Papua is Different (So What?)


Buzzing Morning

Before heading to Jayapura, Papua, I imagine that I am going to visit a very different city compared to most cities I had ever visited in Java.

It took five-hour flight from Jakarta to Jayapura, just for keeping my big curiosity answered about what I find in Papua and how the Papuans interact with the non Papuans or the new comers.

I arrived in Jayapura at around 7 AM (Eastern Indonesia Time) and surprisingly I saw a huge airport with its busy activities insuch early morning. An air porter told me that the first flight at Sentani airport starts at 06:15 AM serving from Jayapura to Wamena by Trigana Air. 6.15 Wow!!

Leaving Sentani airport, we then headed to Jayapura that took nearly 30 minutes. I wasstunned with the beautiful scenery of Lake Sentani. The hilly roads and mountains are widely spread during our way to the hotel, showed us the richness of Jayapura. Jayapura could be a very fascinating tourist destination if it is well developed by the government, I thought.

Infrastructures in Jayapura are well established, the roads are flawless and it is hard to find holes in the roads. The quality of the main streets here in Jayapuraprobably are better than most of the main road back in Jakarta. Public infrastructures are all complete. We could find hospitals, banks, restaurants, supermarkets, as well as afamous aesthetic center that is bigger than the one I found in Jakarta.

Hamadi Traditional Market

Melting Pot of Diversity

The following day, I visited Hamadi Market, a traditional market which is situated in Jayapura. It is famous with the fresh fishes and vegetables and it supplies daily needs of the locals.

There is something exciting and different in Hamadi market namely, most vegetables sellers are dominated by the non Papuans such as people from Makassar (Sulawesi) and Java and the buyers are mostly Papuans. This shows that those non Papuans are not only meant to be buyers but also sellers. The bargaining takes place there, just like many other traditional markets in Indonesia. Can you imagine someone who looks so “Javanese” but talks like a Papuan? Exciting!!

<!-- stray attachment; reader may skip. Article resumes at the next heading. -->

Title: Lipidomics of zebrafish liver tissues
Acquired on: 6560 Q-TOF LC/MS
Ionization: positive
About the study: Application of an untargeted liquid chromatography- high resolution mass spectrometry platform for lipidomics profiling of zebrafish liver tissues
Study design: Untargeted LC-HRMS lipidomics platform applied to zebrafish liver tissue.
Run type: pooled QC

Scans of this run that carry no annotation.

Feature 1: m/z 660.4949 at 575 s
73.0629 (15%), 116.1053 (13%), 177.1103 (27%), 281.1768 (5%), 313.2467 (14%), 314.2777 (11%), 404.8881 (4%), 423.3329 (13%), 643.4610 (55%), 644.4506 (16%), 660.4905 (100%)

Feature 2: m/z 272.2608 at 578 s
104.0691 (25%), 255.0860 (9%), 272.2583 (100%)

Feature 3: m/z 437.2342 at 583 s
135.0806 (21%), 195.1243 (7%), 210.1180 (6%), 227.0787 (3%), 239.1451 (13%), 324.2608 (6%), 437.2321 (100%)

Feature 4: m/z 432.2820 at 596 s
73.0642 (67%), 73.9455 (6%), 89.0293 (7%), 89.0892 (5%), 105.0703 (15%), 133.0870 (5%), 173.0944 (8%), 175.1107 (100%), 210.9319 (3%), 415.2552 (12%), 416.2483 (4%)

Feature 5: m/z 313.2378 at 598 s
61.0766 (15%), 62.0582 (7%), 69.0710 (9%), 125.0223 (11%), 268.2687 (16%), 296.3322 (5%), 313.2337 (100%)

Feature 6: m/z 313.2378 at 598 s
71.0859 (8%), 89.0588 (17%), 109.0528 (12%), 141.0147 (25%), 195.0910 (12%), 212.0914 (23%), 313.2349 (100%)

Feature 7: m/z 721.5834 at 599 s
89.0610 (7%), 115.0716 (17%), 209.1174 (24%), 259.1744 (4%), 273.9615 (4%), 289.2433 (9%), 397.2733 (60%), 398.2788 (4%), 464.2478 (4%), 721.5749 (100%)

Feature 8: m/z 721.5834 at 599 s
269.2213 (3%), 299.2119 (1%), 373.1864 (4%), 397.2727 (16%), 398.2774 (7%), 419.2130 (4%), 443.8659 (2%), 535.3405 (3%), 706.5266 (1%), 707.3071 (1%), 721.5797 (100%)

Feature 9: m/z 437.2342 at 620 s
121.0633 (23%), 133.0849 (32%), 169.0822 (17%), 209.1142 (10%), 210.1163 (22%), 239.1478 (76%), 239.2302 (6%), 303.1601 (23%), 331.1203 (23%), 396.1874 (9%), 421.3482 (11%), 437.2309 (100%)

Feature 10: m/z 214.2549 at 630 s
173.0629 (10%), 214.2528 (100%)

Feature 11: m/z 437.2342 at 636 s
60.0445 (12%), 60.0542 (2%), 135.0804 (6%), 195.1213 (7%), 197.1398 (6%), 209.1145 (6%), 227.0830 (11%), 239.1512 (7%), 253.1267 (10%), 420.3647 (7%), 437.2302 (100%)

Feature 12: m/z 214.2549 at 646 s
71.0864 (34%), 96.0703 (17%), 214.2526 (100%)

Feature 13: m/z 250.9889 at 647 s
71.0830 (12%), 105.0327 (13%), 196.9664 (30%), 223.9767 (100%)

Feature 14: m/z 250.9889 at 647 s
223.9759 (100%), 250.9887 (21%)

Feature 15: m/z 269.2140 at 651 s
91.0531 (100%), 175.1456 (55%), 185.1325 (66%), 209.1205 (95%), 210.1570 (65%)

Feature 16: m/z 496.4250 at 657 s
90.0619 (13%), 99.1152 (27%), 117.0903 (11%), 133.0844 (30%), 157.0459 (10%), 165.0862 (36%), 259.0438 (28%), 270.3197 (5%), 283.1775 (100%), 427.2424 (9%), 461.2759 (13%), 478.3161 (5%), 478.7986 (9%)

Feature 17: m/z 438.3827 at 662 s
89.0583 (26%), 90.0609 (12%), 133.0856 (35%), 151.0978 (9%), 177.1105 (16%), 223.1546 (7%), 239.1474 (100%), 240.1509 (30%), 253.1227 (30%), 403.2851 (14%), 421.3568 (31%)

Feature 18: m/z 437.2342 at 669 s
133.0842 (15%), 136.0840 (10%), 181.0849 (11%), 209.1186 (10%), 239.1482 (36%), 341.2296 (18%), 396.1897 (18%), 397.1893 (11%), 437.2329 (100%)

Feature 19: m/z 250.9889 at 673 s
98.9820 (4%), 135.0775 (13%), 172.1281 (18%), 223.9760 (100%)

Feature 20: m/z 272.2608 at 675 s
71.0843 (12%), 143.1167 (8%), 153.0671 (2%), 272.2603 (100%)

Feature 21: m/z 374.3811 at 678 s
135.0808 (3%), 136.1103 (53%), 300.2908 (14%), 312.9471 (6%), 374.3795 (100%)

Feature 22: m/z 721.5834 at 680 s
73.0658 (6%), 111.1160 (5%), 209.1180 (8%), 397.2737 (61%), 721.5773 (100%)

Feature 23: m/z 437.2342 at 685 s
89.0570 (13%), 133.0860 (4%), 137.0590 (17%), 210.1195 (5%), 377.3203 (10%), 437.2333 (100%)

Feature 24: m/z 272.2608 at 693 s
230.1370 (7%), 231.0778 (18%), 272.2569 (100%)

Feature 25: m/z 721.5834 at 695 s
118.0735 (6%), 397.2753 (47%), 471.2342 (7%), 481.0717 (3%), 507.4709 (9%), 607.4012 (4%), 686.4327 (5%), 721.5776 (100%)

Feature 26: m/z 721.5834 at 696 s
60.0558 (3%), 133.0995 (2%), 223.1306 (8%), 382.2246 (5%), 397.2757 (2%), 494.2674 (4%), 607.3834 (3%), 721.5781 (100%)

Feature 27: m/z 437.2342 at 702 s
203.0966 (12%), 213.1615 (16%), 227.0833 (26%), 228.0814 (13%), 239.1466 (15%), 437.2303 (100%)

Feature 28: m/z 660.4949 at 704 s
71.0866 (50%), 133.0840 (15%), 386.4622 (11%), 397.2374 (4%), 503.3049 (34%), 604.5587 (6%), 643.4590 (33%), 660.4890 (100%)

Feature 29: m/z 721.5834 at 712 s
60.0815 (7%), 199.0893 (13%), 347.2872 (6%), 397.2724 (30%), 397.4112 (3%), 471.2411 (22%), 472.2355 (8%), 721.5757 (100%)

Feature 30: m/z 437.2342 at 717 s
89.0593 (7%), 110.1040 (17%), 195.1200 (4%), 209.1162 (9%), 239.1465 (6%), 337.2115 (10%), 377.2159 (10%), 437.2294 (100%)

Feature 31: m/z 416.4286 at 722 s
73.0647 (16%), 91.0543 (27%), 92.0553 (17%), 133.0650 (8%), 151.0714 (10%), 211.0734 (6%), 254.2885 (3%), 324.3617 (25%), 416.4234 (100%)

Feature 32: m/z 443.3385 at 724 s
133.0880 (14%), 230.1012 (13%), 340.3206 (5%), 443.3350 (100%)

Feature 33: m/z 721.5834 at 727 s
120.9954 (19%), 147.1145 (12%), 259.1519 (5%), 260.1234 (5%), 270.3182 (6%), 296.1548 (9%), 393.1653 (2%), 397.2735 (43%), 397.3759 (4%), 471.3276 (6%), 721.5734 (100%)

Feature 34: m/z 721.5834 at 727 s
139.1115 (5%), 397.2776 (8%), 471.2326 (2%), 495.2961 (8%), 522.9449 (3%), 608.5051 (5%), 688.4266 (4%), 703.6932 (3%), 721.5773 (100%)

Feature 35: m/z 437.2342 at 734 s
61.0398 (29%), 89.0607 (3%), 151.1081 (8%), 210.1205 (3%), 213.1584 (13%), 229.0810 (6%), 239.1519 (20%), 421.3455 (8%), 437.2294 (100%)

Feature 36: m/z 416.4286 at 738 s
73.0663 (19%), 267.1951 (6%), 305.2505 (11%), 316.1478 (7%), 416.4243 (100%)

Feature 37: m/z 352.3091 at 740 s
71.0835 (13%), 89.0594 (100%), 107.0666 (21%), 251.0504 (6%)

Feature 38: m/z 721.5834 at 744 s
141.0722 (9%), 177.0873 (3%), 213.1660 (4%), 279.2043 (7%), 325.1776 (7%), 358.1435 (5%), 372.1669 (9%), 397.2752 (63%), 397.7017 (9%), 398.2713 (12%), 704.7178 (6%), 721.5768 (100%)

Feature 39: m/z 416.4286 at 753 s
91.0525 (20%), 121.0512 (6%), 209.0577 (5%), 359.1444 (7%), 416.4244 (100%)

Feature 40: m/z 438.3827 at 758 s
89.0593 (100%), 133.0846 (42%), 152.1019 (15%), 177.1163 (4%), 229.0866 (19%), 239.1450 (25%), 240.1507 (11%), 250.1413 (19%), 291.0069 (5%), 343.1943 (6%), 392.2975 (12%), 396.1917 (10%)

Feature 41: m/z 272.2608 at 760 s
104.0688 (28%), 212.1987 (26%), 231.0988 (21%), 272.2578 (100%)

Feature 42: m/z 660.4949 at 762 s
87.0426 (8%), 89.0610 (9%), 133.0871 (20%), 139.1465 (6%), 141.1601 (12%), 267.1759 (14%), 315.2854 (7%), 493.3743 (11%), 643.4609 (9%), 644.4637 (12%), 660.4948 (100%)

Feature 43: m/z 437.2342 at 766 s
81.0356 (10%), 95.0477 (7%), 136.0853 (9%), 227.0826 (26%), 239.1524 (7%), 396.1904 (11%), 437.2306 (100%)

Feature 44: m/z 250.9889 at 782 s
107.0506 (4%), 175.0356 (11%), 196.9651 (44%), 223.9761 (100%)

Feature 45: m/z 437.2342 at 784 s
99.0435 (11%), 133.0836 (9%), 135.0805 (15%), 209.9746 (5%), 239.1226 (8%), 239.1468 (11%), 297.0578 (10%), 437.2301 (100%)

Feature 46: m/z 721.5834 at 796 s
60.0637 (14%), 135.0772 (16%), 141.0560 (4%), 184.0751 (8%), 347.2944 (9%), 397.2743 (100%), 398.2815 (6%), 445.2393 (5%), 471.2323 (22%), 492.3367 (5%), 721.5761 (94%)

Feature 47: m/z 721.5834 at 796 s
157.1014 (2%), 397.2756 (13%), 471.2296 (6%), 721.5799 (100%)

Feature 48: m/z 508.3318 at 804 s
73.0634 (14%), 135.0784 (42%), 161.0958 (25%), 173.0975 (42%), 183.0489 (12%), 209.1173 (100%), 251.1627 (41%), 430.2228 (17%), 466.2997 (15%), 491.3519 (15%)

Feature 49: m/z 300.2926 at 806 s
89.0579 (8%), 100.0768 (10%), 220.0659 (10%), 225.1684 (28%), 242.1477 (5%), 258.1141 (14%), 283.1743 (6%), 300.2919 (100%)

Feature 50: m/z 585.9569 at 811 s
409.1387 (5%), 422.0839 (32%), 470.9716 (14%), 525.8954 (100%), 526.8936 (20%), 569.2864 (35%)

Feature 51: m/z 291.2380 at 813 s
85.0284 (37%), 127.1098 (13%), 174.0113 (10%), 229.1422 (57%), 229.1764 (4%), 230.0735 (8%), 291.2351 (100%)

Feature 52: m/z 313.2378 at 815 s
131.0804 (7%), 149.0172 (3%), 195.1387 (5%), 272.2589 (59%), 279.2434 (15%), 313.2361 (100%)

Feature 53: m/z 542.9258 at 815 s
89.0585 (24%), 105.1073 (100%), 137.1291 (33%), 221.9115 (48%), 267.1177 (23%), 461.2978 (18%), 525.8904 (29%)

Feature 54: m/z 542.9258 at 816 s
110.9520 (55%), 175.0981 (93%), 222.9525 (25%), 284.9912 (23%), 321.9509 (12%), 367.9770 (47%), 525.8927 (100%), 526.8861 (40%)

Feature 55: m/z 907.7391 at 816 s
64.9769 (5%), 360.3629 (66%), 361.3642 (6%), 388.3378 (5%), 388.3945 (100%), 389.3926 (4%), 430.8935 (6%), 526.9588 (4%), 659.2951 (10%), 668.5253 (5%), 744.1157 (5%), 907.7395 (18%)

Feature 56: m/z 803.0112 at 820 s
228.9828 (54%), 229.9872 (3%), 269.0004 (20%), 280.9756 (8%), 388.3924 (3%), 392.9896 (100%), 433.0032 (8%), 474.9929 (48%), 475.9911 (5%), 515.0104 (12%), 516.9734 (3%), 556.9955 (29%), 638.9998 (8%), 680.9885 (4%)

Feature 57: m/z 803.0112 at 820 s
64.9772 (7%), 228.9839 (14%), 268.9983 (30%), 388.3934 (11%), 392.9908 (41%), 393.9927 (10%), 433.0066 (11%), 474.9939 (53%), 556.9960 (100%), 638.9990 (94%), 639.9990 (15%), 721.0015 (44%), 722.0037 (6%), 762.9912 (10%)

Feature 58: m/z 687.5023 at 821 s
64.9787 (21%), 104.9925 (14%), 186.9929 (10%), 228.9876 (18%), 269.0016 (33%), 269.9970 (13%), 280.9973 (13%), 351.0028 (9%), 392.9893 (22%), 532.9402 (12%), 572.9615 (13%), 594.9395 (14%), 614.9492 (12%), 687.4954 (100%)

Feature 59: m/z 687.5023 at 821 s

The Market of Mamas

Then, where are the locals? Do they be shoved aside by the non Papuans? I would say NO.

Going out a little bit far, we found the Papuans were selling betel nut, sago, and many kinds of fruits. Based on the information we got from our driver who comes from Pati, Central Java but already spent 15 years living in Jayapura, most vegetables sellers are non Papuans since it needs skills to do bargaining and selling strategies, while the most locals commonly sell their own crops from the fields and gardens or fishes. That is why, when I visited fish market, I could clearly see that the Papuans dominated the market.

Agate, agate, agate

Batu Kakak, batu dari Cyclops, ada batu asli Wamena, ayo kakak mari lihat saja dulu”, shouted a woman. When I saw it was really agate stone. Akik? It is…The popularity of agate spreads onto Jayapura. We could buy the stone or the shaped/sharpened stone of agate. A shaped Cyclops agate costs IDR 250,000 – 1,5 million per stone and 25,000 to 100,000 per unshaped stone depending on how large the stone is.

Besides, I also met a Noken seller who carried the Nokens in the city for sale (Noken is traditional plaited bag from Papua). Each original Noken costs IDR 250,000. And I think the price is reasonable.

Religion Sensitivity

It is quite difficult to picture what happened in Tolikara (as what the several media published) happen here in Jayapura. A mosque, stood firm in front of Hamadi market. As I stand there, I could clearly hear the a chant of holy Quran from the mosque loudspeaker, as I can also hear the voice of Christians’ sermon played from a loudspeaker somewhere inside the market.

Both of them goes strangely well together, seem to “call and answer” each other. The Moslems listen to the Quranin front of the mosque while the Christians listen to their sermons in the sides of Hamadi market. Only some people listen, many others are busy with their activities, selling their things. It really completes the uniqueness and the diversity in the market.

Papua is different (So what?)

Leave a Reply

Your email address will not be published. Required fields are marked *